Film Review: AlKhallat+ (2023)


Four years ago, a Saudi production and financing group, Telfaz11, started a series of 22 episodes called ‘Al-Khallat‘ on their Youtube channel. It was a massive hit in the region and immediately garnered attention. Because the Al-Khallat series stood for its rich presentation of social elements in the shape of skits that screened in a range between 15 and 35 minutes each episode.

In November 2020, Telfaz11 signed a deal with Netflix that will produce eight films in the future. This partnership was inevitable after the immediate success of the anthology series ‘Six Windows in the Desert‘. So, recently released, AlKhallat+ is Netflix’s first Saudi film. A historical moment in Saudi entertainment history.

Al-Khallat+ is an anthology film of four stories that are directed by Fahad Alammari. Each of the stories is based on lies and deception. Al-Khallat+ is a situational comedy that establishes a wind-blown-out-of-nowhere trajectory where the characters find themselves jeopardizing to survive embarrassment.

Al-Khallat+ is the upgrade of the original work with obvious high-production values and freedom of expression that aids in developing better storytelling than ever. Each of the stories is ranged half an hour and promises the audience to present short segments that are fresh, interesting, and funny.


The film’s opener has a bunch of tire thieves sneaking into a wedding to save their partner in crime who is caught by a family whose girl is getting married. In the next story, a chef in an upscale restaurant arranges dinner for her parents to give one last shot at saving the marriage. In the third story, a friend of the deceased tries to hide his extramarital affair from his wailing wife. In the final story, a father and son are mistakenly stuck in a nightclub after the former finds out that the latter is there.


The entire film with four stories is shot at night. Why? Is there something that I am missing while trying to observe? Perhaps, day. I noticed that the first two stories had old cars. I liked that idea to disjoint an understanding that always goes that an Arab is always rich. Middle- and lower-class Saudi families face crises and cannot afford the luxury. The bride’s father was not going to drive his family in some luxury car for a special occasion but in a Camry. Despite the fact that the daughter works in some five-star restaurant, the family had Crown and assumingly didn’t bother considering a new car even on installments.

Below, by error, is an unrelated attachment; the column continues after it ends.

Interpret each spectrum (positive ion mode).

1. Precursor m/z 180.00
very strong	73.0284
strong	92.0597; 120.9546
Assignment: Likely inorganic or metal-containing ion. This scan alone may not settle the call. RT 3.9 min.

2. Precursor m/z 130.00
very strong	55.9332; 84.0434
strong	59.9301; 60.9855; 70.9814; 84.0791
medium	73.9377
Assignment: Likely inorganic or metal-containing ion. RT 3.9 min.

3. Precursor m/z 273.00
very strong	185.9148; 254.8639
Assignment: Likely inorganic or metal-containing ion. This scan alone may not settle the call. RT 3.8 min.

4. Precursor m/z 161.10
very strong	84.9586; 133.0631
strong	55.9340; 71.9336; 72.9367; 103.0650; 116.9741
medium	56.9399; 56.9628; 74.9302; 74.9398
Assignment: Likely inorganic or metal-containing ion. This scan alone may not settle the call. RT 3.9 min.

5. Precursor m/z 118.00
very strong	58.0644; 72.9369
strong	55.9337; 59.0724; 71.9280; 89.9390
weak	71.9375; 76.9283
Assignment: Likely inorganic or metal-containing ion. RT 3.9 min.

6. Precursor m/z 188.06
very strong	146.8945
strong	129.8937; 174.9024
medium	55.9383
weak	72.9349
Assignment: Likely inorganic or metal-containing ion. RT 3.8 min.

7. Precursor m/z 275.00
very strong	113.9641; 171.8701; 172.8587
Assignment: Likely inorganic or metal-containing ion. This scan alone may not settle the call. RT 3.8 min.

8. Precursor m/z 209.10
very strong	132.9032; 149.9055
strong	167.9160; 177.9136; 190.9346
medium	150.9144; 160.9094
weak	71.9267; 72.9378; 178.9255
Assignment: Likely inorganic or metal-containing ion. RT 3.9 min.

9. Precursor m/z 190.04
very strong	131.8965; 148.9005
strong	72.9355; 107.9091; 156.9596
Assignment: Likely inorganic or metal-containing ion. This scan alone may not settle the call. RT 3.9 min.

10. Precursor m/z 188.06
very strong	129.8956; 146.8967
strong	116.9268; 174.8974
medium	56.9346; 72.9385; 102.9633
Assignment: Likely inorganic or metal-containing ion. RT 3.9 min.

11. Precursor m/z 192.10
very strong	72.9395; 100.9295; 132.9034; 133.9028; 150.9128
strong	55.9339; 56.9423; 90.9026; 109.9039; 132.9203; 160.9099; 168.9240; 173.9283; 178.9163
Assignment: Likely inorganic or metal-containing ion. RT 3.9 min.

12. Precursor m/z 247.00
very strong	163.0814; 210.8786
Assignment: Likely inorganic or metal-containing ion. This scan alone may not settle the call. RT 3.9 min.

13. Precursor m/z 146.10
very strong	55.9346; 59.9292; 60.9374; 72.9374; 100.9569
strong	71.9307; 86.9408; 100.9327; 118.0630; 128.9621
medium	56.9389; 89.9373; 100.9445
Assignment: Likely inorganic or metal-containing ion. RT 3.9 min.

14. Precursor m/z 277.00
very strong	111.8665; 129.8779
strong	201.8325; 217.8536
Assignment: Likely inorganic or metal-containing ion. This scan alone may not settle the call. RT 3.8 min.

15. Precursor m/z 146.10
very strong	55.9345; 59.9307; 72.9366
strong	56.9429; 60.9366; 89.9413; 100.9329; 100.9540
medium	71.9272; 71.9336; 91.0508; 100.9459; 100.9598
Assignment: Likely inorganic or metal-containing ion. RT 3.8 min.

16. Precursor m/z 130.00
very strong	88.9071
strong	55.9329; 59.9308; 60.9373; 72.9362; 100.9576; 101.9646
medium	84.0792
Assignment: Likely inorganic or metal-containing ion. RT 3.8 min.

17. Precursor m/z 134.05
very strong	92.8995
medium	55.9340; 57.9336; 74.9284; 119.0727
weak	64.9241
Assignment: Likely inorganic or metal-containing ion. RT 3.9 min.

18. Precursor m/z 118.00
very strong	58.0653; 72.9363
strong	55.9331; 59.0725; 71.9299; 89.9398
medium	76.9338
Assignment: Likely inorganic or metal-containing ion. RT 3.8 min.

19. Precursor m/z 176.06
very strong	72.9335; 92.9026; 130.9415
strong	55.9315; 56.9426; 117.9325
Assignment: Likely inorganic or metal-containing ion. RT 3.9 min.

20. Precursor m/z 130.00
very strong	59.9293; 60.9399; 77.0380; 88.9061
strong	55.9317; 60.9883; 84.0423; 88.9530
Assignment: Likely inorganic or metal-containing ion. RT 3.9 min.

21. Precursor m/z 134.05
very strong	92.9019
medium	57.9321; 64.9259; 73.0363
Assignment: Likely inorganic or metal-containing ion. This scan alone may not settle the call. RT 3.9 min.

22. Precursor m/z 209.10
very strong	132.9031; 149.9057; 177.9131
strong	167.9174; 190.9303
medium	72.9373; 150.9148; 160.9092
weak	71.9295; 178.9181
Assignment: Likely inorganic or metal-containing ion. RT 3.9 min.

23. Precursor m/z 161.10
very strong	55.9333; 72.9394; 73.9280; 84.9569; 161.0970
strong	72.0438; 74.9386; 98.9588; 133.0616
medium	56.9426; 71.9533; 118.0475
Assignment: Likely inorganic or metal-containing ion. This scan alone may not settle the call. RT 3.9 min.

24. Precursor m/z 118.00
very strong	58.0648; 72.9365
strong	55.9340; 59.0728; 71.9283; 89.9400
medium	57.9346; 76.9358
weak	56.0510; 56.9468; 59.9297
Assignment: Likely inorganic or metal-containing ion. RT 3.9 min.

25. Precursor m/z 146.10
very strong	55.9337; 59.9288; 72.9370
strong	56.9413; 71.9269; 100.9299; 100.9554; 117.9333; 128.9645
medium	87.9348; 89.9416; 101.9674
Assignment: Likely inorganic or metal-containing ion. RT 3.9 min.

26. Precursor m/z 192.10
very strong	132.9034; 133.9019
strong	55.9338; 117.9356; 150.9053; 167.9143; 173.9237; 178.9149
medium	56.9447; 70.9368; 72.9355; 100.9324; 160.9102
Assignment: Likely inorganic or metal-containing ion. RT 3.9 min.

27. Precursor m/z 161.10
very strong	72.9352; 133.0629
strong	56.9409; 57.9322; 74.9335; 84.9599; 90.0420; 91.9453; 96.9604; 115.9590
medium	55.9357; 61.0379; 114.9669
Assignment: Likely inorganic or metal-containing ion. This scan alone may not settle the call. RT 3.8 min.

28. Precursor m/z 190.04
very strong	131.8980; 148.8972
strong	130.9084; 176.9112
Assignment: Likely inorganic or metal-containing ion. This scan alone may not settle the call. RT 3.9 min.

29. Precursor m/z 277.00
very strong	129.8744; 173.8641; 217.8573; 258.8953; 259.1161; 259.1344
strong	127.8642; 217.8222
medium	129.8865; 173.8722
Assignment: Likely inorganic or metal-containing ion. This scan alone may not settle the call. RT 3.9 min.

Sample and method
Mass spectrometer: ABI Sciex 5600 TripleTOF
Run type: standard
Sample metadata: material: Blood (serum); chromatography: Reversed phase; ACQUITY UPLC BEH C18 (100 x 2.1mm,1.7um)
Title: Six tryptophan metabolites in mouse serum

I must say that AlKhallat+ at some point looked to exaggerate humor. Some of the scenes were questionable. Like abducting and bullying the tire thief looked highly non-sensical. Could have called or taken him to the police and finished with him. I understand the situation was cross enough to fantasize about it for the comic. Why was the son staring and holding the teaboy for so long and calling his father when it wasn’t meant for recognising him?

The termination letter to the chef was quite shocking. Naturally, in a given scenario that messed up the business of that evening, the manager could have given her a final warning or max, suspension. But straight termination didn’t sound right.

The suspense that broke by the end of the third story was hilarious but the question is, when did the deceased’s wife sit in the ambulance? She was not inside the vehicle when the car was driven. How come the security didn’t stop the couple’s children from moving into the hotel? The boy looked clearly suspicious but went unnoticeable.

Plotholes lower the quality of writing. At the same time, the writers took care of some detailing. The way the deceased’s wife unlocked the phone and forgot to remove the specs was hilarious. The mannerism of the parents at the restaurant was on point, especially the father. Asking for a family section then partition, sitting on his legs, slippers off and incorrectly eating spaghetti. I wanted something to fall when he tries to touch her hand. Although, the daughter lost her job, but her effort reunited her parents. So it was not a loss at all.


The best aspect of the film and its humor is that the writing successfully jeopardizes the situation of the characters. It is more fun to see people embroiled in an unwanted scenario. This film lives on those silly moments.

AlKhallat+ for me is the promising start of the Netflix/Telfaz11 partnership. I am very interested in comedies that find their purpose in a different story setting. After all, we all are willing to watch a comedy that is based on new parallels and settlements.

And that is the beauty of global diversity. Every country has its way of showing us comedy in its typical form. Believe it or not, Saudi entertainment actually has its way to make us laugh. Coming from a generation born and raised in Saudi Arabia and watching ‘Taash ma Taash‘ every Ramadan, Al-Khallat+ naturally made me enjoy these skits.

RATINGS: 7.5/10